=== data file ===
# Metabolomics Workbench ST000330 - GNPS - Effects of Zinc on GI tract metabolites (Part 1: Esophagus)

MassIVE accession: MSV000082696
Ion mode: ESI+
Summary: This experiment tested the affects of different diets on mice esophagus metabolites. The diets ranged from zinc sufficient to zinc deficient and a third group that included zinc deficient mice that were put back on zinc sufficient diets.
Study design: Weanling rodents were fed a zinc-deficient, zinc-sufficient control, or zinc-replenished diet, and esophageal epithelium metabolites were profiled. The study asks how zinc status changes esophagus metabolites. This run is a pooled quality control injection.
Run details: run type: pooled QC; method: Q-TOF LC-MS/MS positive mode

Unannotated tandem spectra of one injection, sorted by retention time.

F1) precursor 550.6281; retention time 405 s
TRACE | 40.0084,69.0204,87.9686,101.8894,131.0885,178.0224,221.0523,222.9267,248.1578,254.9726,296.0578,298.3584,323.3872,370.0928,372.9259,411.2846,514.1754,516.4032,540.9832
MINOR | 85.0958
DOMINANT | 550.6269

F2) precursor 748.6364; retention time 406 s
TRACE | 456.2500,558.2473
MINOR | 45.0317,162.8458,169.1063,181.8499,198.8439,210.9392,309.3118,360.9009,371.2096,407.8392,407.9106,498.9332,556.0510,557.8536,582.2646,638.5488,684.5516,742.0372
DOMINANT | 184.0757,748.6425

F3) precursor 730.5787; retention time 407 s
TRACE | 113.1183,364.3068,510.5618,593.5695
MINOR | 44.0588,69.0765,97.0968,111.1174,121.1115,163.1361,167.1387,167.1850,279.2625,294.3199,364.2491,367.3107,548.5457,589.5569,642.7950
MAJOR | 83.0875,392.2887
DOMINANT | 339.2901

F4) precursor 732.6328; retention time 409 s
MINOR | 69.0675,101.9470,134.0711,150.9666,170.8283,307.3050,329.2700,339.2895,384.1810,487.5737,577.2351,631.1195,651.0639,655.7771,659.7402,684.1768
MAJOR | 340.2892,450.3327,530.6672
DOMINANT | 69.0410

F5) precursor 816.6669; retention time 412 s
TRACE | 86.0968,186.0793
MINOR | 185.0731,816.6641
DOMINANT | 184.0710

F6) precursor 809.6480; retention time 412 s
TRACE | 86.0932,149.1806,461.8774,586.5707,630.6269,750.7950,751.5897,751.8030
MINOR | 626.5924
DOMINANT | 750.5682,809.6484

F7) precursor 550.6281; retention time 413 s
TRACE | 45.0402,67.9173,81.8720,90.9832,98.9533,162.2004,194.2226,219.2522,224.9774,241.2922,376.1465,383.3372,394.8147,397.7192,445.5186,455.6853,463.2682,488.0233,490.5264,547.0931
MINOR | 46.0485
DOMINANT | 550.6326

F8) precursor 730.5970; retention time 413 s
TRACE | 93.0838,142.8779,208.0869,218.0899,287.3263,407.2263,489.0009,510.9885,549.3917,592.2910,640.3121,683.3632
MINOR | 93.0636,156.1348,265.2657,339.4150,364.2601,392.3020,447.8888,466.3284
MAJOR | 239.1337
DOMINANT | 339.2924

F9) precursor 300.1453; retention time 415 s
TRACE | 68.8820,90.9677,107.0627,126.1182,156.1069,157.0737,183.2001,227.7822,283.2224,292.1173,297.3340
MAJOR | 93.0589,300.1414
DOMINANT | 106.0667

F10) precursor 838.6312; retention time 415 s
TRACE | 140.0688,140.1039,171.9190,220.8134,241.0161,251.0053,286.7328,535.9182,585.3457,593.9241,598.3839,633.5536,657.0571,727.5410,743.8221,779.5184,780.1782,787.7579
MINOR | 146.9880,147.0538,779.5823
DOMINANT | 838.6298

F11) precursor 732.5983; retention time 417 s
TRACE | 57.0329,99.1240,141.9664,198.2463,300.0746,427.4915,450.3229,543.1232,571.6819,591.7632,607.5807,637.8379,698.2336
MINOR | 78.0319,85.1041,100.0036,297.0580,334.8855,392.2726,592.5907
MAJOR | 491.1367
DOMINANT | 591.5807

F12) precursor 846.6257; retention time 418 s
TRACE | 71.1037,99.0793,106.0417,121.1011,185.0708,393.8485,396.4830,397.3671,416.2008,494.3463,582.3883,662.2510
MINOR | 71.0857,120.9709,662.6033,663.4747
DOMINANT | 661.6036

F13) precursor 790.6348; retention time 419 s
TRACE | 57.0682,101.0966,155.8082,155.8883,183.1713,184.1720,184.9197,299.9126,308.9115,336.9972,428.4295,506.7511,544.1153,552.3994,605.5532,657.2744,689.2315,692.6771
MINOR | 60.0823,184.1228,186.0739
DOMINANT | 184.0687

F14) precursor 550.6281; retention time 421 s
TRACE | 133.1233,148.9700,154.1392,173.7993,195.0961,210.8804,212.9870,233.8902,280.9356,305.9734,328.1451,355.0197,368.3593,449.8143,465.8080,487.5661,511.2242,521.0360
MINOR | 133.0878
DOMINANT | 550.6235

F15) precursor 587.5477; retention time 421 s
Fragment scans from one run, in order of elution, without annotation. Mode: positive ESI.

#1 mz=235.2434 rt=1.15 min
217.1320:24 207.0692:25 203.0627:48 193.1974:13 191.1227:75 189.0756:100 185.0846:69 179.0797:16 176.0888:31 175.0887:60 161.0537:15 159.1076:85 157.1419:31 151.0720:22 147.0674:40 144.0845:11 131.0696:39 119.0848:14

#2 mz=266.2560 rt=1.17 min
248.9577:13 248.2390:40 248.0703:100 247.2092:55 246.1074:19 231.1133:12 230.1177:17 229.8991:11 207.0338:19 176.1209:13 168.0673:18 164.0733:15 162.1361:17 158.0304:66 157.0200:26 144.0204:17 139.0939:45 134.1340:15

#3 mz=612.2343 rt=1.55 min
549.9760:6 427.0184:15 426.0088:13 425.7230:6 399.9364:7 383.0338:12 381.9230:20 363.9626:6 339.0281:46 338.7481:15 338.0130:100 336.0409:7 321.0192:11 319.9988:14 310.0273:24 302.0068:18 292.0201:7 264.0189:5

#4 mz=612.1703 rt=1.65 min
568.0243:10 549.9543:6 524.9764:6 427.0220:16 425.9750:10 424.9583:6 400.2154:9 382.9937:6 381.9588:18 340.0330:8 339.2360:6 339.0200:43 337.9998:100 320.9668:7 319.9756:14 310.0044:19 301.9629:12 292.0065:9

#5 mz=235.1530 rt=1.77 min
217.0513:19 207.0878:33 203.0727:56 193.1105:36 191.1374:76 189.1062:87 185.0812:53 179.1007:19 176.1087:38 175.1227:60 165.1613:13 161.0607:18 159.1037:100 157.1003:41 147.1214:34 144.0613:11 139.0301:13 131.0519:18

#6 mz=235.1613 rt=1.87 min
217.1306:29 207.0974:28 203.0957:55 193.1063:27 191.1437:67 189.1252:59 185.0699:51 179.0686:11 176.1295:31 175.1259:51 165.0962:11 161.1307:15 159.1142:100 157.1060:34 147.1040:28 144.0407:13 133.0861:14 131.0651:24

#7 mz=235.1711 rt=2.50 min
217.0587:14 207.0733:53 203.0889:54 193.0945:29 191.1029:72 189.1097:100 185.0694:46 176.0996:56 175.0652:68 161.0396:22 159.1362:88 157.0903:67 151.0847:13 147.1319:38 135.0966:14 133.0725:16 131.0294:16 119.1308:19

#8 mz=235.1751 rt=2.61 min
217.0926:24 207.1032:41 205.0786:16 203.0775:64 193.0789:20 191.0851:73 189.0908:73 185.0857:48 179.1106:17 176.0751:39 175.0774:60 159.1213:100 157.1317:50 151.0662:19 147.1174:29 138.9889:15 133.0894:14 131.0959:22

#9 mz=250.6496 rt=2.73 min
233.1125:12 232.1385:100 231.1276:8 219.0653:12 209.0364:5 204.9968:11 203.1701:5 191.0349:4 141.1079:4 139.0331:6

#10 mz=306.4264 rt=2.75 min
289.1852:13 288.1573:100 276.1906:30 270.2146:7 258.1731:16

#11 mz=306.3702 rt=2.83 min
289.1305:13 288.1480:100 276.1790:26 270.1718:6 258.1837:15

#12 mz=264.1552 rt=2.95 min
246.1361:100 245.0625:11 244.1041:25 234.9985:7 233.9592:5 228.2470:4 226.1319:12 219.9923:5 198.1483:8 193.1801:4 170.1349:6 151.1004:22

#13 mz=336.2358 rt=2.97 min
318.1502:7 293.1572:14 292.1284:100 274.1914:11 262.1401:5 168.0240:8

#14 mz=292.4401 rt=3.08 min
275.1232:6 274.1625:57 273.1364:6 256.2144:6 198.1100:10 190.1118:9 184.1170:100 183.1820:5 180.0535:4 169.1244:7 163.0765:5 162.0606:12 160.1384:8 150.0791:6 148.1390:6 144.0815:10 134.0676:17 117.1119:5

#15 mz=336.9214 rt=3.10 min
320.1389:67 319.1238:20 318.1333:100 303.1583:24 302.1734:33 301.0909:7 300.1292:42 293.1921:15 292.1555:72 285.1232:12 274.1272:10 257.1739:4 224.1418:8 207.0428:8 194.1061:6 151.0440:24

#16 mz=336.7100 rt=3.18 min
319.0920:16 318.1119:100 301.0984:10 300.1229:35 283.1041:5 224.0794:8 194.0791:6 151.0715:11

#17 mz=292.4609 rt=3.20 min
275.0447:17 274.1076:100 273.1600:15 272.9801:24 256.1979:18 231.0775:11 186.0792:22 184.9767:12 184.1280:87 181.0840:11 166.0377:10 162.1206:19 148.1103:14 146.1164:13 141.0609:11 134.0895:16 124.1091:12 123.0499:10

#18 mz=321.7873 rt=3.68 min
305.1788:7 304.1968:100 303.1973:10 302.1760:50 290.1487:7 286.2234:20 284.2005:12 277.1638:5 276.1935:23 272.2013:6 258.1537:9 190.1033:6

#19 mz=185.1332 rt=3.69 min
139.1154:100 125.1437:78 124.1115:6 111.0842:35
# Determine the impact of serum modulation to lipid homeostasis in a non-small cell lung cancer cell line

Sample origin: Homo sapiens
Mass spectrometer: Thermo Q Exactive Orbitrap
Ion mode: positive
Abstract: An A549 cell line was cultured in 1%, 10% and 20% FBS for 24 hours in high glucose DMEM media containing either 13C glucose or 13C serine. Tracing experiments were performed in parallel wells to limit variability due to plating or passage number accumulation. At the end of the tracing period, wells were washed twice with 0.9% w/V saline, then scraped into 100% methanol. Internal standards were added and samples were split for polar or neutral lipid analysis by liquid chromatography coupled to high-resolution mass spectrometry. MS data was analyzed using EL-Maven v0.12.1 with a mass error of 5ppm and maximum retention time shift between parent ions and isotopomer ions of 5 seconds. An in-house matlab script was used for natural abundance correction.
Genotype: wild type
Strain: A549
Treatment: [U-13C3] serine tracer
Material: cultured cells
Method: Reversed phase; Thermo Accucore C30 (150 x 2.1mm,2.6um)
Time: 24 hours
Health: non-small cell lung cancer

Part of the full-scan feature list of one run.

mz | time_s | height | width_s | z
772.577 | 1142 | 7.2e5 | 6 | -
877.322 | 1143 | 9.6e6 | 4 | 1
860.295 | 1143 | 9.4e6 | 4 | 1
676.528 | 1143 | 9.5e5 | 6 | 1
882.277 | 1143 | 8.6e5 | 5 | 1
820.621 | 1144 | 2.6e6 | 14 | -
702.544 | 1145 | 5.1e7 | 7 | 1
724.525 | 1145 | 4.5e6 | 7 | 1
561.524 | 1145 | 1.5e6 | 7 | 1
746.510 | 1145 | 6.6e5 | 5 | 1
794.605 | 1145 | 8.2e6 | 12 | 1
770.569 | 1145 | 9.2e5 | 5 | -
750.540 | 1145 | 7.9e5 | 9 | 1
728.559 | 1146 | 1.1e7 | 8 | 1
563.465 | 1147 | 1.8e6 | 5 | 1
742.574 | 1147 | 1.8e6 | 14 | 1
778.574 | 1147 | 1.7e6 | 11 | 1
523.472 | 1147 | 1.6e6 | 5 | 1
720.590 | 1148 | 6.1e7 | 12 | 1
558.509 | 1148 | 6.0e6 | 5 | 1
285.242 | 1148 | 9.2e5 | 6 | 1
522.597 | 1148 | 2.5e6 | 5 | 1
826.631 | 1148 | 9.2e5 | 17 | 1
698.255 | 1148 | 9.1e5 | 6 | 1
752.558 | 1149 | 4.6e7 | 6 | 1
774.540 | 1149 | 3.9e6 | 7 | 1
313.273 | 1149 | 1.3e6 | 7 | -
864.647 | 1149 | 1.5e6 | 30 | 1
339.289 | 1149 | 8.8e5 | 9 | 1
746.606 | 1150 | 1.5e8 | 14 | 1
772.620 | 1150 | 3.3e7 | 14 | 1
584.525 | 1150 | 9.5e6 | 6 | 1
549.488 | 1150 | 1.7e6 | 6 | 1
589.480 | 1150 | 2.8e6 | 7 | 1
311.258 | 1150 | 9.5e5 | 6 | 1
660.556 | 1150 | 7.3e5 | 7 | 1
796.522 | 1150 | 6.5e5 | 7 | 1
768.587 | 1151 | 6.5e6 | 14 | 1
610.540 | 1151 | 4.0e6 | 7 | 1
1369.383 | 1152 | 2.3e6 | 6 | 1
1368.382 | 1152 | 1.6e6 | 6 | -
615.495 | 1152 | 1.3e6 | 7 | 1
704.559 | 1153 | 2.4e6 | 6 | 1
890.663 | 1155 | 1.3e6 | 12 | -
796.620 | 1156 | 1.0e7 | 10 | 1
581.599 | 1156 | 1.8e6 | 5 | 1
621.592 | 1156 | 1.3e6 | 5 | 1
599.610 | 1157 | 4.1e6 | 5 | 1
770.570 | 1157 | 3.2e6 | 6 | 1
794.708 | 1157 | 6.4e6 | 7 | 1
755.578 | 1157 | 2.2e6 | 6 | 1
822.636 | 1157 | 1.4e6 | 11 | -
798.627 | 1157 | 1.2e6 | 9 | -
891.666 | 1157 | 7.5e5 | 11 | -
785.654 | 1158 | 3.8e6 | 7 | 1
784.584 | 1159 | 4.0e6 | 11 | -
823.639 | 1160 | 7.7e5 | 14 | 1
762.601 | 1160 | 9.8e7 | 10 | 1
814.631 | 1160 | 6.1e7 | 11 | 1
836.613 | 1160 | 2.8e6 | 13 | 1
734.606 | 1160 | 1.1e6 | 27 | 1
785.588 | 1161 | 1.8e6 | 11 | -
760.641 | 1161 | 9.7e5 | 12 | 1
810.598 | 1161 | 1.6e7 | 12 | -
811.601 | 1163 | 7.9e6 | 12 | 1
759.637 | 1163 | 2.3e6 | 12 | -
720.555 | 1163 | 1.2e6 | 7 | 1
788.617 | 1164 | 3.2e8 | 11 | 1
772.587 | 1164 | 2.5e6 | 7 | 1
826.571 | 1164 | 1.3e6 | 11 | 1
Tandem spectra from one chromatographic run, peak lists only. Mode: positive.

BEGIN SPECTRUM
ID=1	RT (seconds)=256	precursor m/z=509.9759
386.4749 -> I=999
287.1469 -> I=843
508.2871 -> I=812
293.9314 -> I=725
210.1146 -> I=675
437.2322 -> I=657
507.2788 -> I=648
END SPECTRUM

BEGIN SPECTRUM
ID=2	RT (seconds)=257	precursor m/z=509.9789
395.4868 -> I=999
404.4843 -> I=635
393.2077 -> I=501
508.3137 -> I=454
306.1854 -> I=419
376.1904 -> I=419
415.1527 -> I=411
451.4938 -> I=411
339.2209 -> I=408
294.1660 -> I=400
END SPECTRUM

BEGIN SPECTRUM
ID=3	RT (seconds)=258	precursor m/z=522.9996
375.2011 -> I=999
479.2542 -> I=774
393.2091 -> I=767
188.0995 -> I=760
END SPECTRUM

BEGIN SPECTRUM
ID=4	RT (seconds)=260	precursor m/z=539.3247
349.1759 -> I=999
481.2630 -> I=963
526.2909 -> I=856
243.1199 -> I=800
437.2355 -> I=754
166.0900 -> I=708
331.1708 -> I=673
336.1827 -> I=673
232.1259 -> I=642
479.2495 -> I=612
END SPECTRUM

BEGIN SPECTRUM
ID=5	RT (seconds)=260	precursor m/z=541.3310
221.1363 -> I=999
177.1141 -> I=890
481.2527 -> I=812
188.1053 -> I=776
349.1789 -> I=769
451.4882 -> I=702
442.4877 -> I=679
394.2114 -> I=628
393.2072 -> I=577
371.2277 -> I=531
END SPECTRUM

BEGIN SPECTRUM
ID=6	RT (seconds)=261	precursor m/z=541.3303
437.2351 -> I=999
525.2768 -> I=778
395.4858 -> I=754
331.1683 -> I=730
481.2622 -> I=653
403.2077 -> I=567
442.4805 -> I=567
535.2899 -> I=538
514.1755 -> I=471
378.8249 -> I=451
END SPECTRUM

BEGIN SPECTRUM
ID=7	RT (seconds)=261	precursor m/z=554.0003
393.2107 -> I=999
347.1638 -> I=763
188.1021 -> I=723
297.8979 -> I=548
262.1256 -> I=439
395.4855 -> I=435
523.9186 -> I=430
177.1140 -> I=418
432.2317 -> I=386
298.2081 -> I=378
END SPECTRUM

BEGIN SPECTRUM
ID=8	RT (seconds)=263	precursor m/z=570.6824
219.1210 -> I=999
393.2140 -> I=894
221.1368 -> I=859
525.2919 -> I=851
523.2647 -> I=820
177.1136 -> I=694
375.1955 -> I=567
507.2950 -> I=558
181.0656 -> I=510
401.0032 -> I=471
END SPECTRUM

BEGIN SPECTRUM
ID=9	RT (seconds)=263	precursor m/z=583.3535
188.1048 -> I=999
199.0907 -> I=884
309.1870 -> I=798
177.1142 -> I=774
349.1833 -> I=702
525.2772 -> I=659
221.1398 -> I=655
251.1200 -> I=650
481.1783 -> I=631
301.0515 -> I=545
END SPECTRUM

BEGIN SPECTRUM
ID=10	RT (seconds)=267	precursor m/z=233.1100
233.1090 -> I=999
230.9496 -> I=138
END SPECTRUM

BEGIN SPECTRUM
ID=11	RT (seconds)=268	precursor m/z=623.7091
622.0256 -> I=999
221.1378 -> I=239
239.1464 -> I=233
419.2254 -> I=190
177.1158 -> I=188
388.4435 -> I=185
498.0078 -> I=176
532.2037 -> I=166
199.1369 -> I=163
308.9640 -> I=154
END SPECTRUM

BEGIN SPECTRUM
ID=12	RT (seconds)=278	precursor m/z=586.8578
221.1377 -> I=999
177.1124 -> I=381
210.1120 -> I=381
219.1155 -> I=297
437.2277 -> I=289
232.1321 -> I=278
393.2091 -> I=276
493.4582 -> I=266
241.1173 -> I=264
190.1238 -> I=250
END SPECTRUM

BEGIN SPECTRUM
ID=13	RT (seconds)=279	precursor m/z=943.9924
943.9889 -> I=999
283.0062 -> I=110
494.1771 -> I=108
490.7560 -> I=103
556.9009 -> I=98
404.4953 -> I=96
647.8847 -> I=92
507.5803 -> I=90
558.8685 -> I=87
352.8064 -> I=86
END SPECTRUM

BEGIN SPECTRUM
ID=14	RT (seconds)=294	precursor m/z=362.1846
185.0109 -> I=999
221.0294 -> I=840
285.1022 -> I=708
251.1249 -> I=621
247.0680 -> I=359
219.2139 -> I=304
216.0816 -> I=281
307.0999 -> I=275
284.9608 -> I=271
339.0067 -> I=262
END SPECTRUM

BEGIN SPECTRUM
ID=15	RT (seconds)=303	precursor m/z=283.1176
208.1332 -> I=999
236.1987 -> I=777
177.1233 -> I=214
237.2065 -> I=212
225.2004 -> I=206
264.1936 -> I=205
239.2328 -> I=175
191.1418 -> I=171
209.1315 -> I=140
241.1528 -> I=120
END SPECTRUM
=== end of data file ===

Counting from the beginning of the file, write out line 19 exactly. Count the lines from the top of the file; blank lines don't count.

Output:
MAJOR | 83.0875,392.2887